Go Search Go Contents Go to bottom site map

(News Focus) Trump's pick of hawkish Bolton heralds tougher N.K. policy before summit: experts

2018/03/23 15:00

Article View Option

By Koh Byung-joon

SEOUL, March 23 (Yonhap) -- U.S. President Donald Trump's choice of security hawk John Bolton as new national security adviser could herald Washington's tougher stance on North Korea ahead of its planned summit with the reclusive state.

A longtime advocate of a regime change in North Korea and a pre-emptive strike against its nuclear arsenal, Bolton is likely to influence the Trump administration to stand firmer and more adamant on its demand for a complete denuclearization of the North, experts said.

Trump tweeted Thursday (local time) that Bolton will replace H.R. McMaster as his chief national security adviser. Bolton served in the George W. Bush administration as ambassador to the United Nations from 2005-2006 and as under secretary of state for arms control and international security from 2001-2005.

His selection comes as South Korea and the United States are preparing for their summits with North Korea, in April and May, respectively, to discuss the denuclearization of the North.

Up until recently, Bolton had made remarks seen as leaning toward military action to resolve North Korea's nuclear stalemate. He earlier said that talks with the North are a waste of time.

In an interview with a local media organization this month, he cast doubts over the North's sincerity about denuclearization, calling its coming out for talks a strategic move aimed at buying time to advance its missile and nuclear weapons program.

"The only thing North Korea is serious about is getting deliverable nuclear weapons," he said.

He noted that talks with the North have taken place for a quarter of a century, but none of them have been successful, adding the North will possess a deliverable nuclear weapon by the end of the year if there is another round of talks.

In a separate interview with the Voice of America late last month, Bolton said that time is running out, adding that if the U.S. has to take military action, it should come before the North becomes capable of striking the continent of America.

In 2003, Bolton slammed then-North Korean leader Kim Jong-il as a "tyrannical dictator" ahead of six-party talks for its denuclearization. Pyongyang responded by calling him "human scum."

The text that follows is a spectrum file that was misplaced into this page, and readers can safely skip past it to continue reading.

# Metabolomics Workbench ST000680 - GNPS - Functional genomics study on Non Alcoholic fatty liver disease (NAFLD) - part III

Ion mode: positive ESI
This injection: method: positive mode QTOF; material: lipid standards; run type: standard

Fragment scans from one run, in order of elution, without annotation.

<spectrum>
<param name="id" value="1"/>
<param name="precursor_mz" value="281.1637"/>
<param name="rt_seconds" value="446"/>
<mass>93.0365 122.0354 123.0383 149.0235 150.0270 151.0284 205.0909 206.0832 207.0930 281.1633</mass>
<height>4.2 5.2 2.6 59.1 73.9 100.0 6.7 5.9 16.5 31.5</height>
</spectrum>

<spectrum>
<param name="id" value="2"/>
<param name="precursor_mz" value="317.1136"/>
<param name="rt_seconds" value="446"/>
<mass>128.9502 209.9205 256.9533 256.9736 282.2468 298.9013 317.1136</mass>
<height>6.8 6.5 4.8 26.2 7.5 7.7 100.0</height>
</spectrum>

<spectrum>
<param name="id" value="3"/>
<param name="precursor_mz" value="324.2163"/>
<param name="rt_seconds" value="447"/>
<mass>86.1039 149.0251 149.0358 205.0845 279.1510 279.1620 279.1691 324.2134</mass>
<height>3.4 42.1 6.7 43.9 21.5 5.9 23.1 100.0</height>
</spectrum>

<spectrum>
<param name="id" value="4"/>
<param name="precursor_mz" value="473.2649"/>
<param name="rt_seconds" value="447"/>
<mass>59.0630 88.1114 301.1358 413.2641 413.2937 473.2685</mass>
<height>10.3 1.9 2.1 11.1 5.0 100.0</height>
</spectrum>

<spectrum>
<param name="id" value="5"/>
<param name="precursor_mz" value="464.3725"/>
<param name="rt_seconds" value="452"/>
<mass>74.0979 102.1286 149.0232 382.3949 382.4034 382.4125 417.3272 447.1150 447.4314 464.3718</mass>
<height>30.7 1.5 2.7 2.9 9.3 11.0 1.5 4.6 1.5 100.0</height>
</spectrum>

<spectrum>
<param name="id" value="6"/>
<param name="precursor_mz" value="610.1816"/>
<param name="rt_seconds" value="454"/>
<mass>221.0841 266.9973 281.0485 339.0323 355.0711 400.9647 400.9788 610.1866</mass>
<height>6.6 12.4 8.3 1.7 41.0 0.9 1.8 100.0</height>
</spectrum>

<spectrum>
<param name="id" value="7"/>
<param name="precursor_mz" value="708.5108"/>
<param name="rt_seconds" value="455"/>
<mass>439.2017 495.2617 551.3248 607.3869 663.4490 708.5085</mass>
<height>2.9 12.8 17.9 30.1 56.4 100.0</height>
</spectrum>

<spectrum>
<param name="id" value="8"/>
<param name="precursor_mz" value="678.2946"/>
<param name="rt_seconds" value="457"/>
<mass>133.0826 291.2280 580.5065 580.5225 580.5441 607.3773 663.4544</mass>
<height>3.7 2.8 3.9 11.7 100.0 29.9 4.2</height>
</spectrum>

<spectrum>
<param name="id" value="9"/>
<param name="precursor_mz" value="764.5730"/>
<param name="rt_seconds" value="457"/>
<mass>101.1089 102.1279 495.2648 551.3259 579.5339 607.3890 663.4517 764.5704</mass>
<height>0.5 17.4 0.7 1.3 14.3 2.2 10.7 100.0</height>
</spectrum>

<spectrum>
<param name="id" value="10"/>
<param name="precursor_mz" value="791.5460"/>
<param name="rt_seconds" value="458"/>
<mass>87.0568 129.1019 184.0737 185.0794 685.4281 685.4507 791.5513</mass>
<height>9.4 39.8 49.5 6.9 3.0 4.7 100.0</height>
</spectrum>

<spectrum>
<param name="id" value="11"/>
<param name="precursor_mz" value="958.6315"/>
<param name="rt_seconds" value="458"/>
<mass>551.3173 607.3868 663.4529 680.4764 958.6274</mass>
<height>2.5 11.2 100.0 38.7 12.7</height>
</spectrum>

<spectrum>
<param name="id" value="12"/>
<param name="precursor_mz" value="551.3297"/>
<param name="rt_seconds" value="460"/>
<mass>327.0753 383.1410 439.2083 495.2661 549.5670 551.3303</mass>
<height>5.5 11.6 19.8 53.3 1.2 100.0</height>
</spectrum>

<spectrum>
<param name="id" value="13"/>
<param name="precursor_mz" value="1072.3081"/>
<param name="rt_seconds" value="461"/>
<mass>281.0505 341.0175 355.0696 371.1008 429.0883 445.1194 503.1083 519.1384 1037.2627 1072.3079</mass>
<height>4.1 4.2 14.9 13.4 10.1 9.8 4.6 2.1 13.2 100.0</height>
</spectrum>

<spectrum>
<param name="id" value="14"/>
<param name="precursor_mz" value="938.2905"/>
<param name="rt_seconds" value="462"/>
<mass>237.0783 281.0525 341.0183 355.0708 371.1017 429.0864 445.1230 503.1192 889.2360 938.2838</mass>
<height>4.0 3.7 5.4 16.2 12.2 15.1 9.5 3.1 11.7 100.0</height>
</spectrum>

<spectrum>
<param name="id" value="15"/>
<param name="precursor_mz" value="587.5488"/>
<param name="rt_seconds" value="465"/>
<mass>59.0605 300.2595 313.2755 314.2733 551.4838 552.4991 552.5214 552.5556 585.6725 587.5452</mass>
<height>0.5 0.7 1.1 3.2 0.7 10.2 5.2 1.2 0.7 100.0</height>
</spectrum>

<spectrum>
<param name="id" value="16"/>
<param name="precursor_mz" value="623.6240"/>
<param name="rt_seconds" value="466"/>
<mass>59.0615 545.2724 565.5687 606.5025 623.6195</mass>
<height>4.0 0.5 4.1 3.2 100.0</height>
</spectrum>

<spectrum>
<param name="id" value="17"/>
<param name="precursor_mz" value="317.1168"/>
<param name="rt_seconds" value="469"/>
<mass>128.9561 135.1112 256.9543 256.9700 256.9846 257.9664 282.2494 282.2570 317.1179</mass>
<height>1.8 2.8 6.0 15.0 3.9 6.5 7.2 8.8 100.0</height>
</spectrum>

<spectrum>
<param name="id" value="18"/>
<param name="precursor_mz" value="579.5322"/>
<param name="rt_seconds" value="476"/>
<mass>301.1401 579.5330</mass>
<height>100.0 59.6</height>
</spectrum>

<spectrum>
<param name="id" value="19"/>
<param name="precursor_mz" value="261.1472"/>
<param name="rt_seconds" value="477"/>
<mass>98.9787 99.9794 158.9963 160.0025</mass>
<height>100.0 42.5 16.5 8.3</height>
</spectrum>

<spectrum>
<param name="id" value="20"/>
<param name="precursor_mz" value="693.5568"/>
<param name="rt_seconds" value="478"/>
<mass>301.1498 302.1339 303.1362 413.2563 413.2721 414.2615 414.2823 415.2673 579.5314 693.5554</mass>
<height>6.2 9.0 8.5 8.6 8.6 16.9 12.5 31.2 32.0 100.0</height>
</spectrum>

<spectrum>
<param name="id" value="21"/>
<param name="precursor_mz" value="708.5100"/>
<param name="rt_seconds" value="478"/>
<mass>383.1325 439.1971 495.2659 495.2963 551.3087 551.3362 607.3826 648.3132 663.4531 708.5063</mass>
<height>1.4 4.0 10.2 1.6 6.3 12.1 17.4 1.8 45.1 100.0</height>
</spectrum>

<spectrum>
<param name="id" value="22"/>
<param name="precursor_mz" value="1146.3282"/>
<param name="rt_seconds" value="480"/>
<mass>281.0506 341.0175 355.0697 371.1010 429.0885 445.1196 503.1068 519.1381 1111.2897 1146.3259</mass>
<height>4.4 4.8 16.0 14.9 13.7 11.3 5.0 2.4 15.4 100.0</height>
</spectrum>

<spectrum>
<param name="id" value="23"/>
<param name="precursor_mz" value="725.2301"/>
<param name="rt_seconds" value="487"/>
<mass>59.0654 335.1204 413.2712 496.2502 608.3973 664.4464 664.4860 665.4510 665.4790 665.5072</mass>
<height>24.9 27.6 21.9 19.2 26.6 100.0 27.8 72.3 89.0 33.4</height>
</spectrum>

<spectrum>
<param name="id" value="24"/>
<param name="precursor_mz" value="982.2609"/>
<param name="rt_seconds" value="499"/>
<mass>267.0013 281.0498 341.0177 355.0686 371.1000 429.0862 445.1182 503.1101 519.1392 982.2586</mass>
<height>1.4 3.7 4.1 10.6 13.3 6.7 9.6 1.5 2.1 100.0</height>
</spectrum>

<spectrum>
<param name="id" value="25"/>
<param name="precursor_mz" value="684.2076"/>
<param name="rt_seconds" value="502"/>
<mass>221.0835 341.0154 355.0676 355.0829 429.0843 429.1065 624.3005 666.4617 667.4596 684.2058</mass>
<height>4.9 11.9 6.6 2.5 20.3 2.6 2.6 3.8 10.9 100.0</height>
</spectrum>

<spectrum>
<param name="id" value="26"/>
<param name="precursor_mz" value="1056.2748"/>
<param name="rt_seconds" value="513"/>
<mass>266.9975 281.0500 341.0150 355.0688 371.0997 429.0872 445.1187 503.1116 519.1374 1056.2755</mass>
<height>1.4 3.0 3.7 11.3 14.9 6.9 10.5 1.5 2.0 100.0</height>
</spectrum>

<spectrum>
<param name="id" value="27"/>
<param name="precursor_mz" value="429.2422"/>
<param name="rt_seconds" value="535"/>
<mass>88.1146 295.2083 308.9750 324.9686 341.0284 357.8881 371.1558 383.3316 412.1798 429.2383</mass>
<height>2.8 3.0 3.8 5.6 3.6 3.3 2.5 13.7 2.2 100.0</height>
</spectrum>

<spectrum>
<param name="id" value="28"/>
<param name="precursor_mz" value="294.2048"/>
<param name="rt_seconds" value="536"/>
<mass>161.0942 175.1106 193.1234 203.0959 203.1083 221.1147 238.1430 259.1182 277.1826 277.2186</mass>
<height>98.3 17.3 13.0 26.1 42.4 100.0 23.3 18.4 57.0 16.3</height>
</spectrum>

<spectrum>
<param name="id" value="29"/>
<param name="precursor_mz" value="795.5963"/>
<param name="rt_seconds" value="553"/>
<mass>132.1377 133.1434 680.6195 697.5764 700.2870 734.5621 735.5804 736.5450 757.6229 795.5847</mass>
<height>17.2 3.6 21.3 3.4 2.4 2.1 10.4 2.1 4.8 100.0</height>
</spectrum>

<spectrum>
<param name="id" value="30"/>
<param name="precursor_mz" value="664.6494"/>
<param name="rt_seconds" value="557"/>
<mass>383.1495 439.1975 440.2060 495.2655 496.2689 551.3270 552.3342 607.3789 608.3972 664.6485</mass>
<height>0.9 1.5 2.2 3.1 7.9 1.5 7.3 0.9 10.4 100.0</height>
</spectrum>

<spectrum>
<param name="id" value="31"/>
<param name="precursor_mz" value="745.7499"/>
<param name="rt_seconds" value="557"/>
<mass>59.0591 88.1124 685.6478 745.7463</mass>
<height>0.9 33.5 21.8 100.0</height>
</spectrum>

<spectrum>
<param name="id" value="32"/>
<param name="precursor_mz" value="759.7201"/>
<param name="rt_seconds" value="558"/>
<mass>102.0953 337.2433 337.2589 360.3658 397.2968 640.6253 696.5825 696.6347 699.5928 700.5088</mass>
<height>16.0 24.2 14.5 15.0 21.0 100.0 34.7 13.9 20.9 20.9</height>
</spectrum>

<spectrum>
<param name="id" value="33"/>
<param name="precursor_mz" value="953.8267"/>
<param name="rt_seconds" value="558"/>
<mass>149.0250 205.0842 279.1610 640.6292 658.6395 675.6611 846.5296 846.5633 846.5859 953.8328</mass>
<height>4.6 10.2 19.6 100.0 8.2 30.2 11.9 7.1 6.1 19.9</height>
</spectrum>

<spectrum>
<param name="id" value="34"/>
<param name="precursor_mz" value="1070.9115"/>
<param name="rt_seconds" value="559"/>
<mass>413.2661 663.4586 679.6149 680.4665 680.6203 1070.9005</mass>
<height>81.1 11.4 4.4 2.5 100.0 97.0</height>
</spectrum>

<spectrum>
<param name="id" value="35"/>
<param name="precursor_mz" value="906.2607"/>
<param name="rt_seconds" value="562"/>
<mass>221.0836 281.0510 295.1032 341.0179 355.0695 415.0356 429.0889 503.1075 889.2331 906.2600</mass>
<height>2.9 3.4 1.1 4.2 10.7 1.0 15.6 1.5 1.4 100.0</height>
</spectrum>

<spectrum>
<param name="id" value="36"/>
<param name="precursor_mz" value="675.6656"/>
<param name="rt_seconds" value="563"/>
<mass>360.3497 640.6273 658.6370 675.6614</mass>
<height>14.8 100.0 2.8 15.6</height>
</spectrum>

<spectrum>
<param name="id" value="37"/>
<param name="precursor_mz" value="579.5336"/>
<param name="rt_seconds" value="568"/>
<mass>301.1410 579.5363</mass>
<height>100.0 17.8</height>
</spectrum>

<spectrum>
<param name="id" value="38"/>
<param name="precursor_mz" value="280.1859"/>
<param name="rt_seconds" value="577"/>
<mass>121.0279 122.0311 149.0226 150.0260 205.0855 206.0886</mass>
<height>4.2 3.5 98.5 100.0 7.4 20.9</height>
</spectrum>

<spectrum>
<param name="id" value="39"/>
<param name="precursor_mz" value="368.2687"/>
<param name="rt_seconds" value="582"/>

Trump's sudden announcement sent Seoul officials scrambling to analyze what impact his appointment could have on North Korea and the planned summits.

"Since Bolton is expected to get his views on North Korea known right before or after taking office, it would be appropriate for us to wait and see until then," a government official said on condition of anonymity. "It is hard to predict what's going to happen only based on what he has said."

   Bolton's return comes as Trump is filling his security policy lineup with hardliners. Last week, Trump tweeted that he will replace Secretary of State Rex Tillerson with Mike Pompeo, head of the Central Intelligence Agency.

Tillerson is known for his relatively dovish approach toward North Korea, representing what had appeared to be a minority voice until recently in the administration. Pompeo, a close aide to the president, is one of the hardliners against the North inside the Trump administration.

It also came amid concerns about a lack of North Korea experts inside the Trump administration, punctuated more recently after Victor Cha was dropped from consideration for the post of U.S. ambassador and Joseph Yun, top nuclear envoy of the U.S. and supporter of talks with the North, offered to resign.

Diplomatic pundits believe Bolton's addition to the Trump administration could be a key element in determining the direction of the upcoming talks to discuss the North's denuclearization and beyond.

"Bolton is expected to see the Kim Jong-un regime as evil or something that should be removed," said Chun Yung-woo, a former South Korean national security adviser. "Pressure could mount (on the North) in the runup to the U.S.-North Korea summit and any decision regarding the North will likely be concise and swift."

   "He will not beat around the bush and be direct in asking if, by how and when (the North) will accept the demand for a complete, verifiable and irreversible dismantlement of North Korea's nuclear program, and based on their response, he will make a clear-cut decision whether it would be possible to achieve a peaceful resolution (of the North's nuclear issue)."

   Chun also raised concerns that what he sees as his strong and nonnegotiable style could hamper the coordinated approach between South Korea and the U.S. in dealing with the North.

Shin Beom-chul, a professor at the Korea National Diplomatic Academy, shared similar views, drawing attention to Bolton's more hawkish view on the North than President Trump, saying it could create a make-or-break situation that could spark much more serious tensions if all talks do not turn out the way many hope.

"He is a member of the neocons who have ideologically biased views that the U.S. should use force to spread such values as democracy and human rights. He will have a much tougher stance on the North's nuclear issue than Trump," he said. "It is expected that with Bolton in, the U.S. will likely pursue stepped-up pressure and demand for complete denuclearization with no strings attached.

"If Kim Jong-un makes it clear that he gives up nuclear weapons, then this could accelerate the process of denuclearization, but if he tries to come out with a compromise or precondition, this could darken the prospect for the summit itself and also escalate military tension even higher than before."

   kokobj@yna.co.kr

(END)

angloinfo.com